FTSE 250 stocks Cineworld (LSE: CINE), Finablr (LSE: FIN), and Future (LSE: FUTR) have crashed 52%, 68%, and 27% in less than three weeks. Furthermore, they’re down 73%, 89%, and 35% from their 52-week highs. Tempted?
I believe bargain hunters would be unwise to pick up these particular stocks. Here’s why I’d continue to avoid them like the plague.
The spread of the coronavirus hasn’t prevented me seeing long-term value in a number of stocks in the hard-hit travel and leisure sector. However, I’m afraid Cineworld isn’t one of them.
I’ve had a slate of concerns about the company for some time. These include its entry into the structurally declining North American market, the massive debt it’s taken on, the firm’s accounting, and the independence and robustness of its non-executive oversight.
News this week has only added to my concerns. The company revealed a massive share sale. The sale was made to meet a margin call on a loan taken out by an entity connected with Cineworld’s CEO, Moshe Greidinger, and Deputy CEO, Israel Greidinger.
I take a dim view of directors who pledge shares in this way. I think it blurs the line between their personal interests and the interests of the company. As part-owners of the business, shareholders should always be confident that management’s interests are aligned with their own.
Margin calls on loans are just one feature of a whole can of worms that has opened up for FTSE 100 company NMC Health, and its now-resigned chair, Dr. B.R. Shetty, and his associates. The latest news from NMC, announced yesterday, is that its true debt is billions of dollars higher than last shown on the company’s balance sheet.
I’m not surprised that the share price of Finablr – a payments and foreign exchange platform – has been hammered as the NMC story has unfolded. Shetty is the founder, major shareholder, and co-chair of Finablr. Several Shetty family members and associates sit on the company’s board.
A huge number of the Shetty family’s shares in Finablr have been pledged as security for borrowings. The board recently confirmed its “full support for the company’s executive management team.” Personally, I’d err on the side of scepticism.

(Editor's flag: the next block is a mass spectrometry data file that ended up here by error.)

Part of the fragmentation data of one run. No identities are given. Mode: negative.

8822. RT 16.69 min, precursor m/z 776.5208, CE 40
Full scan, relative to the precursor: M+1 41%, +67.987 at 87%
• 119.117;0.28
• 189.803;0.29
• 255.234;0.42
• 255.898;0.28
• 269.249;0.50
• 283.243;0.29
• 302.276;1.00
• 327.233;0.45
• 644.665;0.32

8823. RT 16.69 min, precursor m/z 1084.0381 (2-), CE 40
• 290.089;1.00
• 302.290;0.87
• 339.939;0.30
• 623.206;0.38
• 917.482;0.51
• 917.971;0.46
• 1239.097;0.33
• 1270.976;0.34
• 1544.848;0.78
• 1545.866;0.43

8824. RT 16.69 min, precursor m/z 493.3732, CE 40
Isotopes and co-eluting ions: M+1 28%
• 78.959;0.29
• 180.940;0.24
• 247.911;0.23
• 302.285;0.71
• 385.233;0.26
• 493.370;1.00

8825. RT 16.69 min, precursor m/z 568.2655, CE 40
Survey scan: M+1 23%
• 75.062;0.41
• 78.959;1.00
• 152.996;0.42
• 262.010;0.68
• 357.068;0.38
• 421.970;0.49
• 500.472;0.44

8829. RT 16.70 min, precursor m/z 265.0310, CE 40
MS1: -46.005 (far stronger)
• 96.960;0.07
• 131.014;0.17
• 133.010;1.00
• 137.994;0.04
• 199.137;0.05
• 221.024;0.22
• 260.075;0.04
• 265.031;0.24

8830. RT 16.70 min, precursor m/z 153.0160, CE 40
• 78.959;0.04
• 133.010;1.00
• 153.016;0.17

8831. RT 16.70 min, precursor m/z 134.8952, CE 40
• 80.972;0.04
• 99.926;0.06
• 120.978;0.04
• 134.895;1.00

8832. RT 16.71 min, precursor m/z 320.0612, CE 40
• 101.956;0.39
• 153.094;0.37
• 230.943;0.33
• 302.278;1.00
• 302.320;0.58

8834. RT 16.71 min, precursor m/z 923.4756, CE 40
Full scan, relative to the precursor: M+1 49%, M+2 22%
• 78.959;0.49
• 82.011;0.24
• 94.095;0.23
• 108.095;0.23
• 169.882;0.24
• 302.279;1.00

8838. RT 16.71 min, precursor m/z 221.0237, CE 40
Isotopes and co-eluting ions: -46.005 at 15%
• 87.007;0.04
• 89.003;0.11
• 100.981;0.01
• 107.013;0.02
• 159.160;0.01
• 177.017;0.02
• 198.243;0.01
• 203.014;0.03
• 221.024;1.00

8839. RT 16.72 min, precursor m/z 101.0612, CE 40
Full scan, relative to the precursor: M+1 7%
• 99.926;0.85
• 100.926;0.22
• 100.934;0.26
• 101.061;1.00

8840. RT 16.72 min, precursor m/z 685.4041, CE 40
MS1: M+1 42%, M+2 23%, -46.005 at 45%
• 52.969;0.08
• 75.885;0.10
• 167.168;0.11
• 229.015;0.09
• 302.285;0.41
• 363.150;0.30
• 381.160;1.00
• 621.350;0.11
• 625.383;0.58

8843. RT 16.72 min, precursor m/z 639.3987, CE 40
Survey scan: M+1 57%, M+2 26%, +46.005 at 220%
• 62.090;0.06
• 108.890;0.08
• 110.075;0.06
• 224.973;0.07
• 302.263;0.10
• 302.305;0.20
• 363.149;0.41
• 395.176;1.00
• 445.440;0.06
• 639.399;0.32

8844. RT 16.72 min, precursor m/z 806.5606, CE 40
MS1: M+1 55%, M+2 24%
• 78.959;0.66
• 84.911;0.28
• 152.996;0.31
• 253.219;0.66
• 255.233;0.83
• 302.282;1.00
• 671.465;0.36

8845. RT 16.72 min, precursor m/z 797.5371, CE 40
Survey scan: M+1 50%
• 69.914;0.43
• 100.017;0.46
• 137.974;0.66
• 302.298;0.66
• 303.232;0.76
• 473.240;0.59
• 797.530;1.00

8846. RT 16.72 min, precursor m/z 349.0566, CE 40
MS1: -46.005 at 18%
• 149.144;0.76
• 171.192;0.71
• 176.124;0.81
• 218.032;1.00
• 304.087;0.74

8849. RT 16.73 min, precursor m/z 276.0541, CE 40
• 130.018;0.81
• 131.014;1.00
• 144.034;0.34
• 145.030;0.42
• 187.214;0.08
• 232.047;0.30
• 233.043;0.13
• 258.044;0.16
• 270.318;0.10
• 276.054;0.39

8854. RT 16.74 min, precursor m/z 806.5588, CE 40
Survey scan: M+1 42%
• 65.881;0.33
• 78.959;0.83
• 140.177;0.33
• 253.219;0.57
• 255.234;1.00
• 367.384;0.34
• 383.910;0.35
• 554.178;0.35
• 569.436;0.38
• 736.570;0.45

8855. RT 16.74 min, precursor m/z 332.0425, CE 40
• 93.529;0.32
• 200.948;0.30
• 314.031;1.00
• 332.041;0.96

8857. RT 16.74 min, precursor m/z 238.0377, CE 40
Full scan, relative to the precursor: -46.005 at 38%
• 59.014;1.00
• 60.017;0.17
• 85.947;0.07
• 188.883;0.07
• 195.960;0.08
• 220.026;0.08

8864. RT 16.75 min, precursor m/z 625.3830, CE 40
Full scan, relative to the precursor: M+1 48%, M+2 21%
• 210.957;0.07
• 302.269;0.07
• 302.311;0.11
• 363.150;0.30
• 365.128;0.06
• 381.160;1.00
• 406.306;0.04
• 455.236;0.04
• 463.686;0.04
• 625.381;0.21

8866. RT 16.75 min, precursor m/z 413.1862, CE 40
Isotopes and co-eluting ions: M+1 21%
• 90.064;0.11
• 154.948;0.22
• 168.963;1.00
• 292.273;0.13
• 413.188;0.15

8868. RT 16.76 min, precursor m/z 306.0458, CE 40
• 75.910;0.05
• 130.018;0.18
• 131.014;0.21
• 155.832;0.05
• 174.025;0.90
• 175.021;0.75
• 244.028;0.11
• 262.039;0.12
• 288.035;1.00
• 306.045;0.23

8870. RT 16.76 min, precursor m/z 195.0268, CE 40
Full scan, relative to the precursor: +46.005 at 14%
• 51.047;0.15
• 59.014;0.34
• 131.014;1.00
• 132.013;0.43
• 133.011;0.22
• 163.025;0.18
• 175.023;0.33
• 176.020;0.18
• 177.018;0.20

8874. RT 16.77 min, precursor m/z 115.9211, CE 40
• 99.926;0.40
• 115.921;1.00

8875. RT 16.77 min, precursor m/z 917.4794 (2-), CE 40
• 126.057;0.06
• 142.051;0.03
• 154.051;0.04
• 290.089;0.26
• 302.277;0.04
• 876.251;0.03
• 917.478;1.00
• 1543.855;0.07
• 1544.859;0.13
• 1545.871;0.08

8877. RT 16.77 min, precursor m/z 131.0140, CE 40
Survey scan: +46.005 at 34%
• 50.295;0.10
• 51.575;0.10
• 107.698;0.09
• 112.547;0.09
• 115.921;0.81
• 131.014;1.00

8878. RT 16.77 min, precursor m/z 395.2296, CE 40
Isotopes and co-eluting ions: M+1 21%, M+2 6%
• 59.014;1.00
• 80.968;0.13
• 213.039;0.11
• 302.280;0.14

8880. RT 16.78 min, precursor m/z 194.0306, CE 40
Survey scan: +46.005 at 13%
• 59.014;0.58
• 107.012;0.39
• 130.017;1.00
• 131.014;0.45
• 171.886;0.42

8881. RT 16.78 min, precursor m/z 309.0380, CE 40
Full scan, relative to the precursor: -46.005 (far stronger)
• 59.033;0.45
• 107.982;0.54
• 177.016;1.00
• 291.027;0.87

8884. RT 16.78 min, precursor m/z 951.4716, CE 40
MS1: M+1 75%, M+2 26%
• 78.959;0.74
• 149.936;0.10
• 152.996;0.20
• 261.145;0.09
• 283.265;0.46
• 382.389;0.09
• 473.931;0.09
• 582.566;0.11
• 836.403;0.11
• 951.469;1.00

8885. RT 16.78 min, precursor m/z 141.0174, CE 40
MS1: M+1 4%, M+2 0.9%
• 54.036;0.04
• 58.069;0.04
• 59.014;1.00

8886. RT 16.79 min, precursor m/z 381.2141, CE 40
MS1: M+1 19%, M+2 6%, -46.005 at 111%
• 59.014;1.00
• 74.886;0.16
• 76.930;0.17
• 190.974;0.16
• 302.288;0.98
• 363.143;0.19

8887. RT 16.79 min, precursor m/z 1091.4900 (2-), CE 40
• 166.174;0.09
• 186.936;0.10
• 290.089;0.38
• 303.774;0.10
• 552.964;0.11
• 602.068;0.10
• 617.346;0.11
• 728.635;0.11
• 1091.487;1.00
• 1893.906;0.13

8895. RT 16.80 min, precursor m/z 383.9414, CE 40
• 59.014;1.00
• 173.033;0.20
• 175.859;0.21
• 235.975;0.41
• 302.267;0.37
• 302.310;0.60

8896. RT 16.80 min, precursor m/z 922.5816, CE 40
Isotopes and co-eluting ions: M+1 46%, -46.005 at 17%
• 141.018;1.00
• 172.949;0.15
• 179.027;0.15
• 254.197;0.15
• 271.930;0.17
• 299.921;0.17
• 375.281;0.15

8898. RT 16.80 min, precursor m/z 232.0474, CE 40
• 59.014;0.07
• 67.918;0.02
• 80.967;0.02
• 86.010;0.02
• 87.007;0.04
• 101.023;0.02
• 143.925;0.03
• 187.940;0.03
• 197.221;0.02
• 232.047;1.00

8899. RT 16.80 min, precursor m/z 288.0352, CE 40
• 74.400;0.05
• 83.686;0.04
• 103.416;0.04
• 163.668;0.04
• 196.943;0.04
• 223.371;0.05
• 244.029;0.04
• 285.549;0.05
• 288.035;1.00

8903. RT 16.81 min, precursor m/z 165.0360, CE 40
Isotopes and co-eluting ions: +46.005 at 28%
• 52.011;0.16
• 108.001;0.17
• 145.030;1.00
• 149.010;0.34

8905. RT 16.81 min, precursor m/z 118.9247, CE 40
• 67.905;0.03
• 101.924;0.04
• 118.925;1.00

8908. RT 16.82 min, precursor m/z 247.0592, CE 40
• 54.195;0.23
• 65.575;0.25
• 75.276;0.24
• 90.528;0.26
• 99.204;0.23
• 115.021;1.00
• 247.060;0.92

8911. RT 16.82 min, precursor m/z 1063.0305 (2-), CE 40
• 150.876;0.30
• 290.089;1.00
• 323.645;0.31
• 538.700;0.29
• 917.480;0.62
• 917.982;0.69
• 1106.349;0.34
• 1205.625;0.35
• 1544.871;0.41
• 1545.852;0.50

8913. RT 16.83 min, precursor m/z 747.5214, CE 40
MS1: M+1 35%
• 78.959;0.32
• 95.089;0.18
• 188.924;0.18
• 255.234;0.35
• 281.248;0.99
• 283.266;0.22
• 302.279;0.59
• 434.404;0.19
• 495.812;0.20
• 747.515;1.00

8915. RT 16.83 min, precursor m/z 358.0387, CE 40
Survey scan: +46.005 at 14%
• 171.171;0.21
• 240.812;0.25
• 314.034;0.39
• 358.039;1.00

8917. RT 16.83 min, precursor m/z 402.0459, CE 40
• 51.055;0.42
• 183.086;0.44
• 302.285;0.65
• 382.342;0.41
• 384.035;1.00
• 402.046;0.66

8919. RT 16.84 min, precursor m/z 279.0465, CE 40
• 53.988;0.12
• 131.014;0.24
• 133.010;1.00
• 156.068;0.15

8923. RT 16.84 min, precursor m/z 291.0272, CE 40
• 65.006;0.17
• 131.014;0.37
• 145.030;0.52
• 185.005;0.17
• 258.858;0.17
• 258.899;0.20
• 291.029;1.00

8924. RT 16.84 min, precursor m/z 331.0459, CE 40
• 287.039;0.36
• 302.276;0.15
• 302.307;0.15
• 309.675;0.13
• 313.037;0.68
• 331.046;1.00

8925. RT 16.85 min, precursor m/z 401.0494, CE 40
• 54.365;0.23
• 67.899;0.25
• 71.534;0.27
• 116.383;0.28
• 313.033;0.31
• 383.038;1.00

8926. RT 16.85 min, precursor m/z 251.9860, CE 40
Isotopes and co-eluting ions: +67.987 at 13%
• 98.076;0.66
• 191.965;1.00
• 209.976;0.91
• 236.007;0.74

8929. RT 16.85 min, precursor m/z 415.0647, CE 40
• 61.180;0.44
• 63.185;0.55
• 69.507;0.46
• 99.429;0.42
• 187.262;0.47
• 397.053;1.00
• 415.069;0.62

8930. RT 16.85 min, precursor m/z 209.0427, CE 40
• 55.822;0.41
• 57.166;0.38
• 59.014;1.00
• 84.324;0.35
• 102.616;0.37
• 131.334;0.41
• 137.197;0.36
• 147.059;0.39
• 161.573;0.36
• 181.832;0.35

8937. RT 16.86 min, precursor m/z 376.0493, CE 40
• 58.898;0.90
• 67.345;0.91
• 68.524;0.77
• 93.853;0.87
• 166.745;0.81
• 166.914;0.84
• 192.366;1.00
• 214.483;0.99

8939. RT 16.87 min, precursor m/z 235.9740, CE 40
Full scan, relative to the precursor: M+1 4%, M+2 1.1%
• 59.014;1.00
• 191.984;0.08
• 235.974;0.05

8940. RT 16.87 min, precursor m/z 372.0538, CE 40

Global multi-platform media company Future is a seemingly fast-growing business, pursuing an aggressive buy-and-build strategy. I’m always a little cautious about such acquisition-led strategies. It’s often very difficult to confirm whether the underlying performance of the business is as management claims it is.
I see plenty to be concerned about in a research report on Future, published by short-seller ShadowFall earlier this year. ShadowFall calculates Future’s underlying growth as far weaker than reported by the company’s management.
It questions Future’s “interconnected” management team, its frequently changing and increasingly generous management reward structure, and “whether management are incentivised to invest the company’s capital in creating long-term shareholder value or to conduct M&A in meeting short-term financial targets.”
I have doubts about the performance of the business, and whether management’s compensation is aligned with the interests of long-term shareholders. Enough doubts, at any rate, to put me off becoming one.
A lack of full confidence in management is a deal breaker for master investor Warren Buffett. And this is why I’m content to avoid Cineworld, Finablr, and Future.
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G A Chester has no position in any of the shares mentioned. The Motley Fool UK has no position in any of the shares mentioned. Views expressed on the companies mentioned in this article are those of the writer and therefore may differ from the official recommendations we make in our subscription services such as Share Advisor, Hidden Winners and Pro. Here at The Motley Fool we believe that considering a diverse range of insights makes us better investors.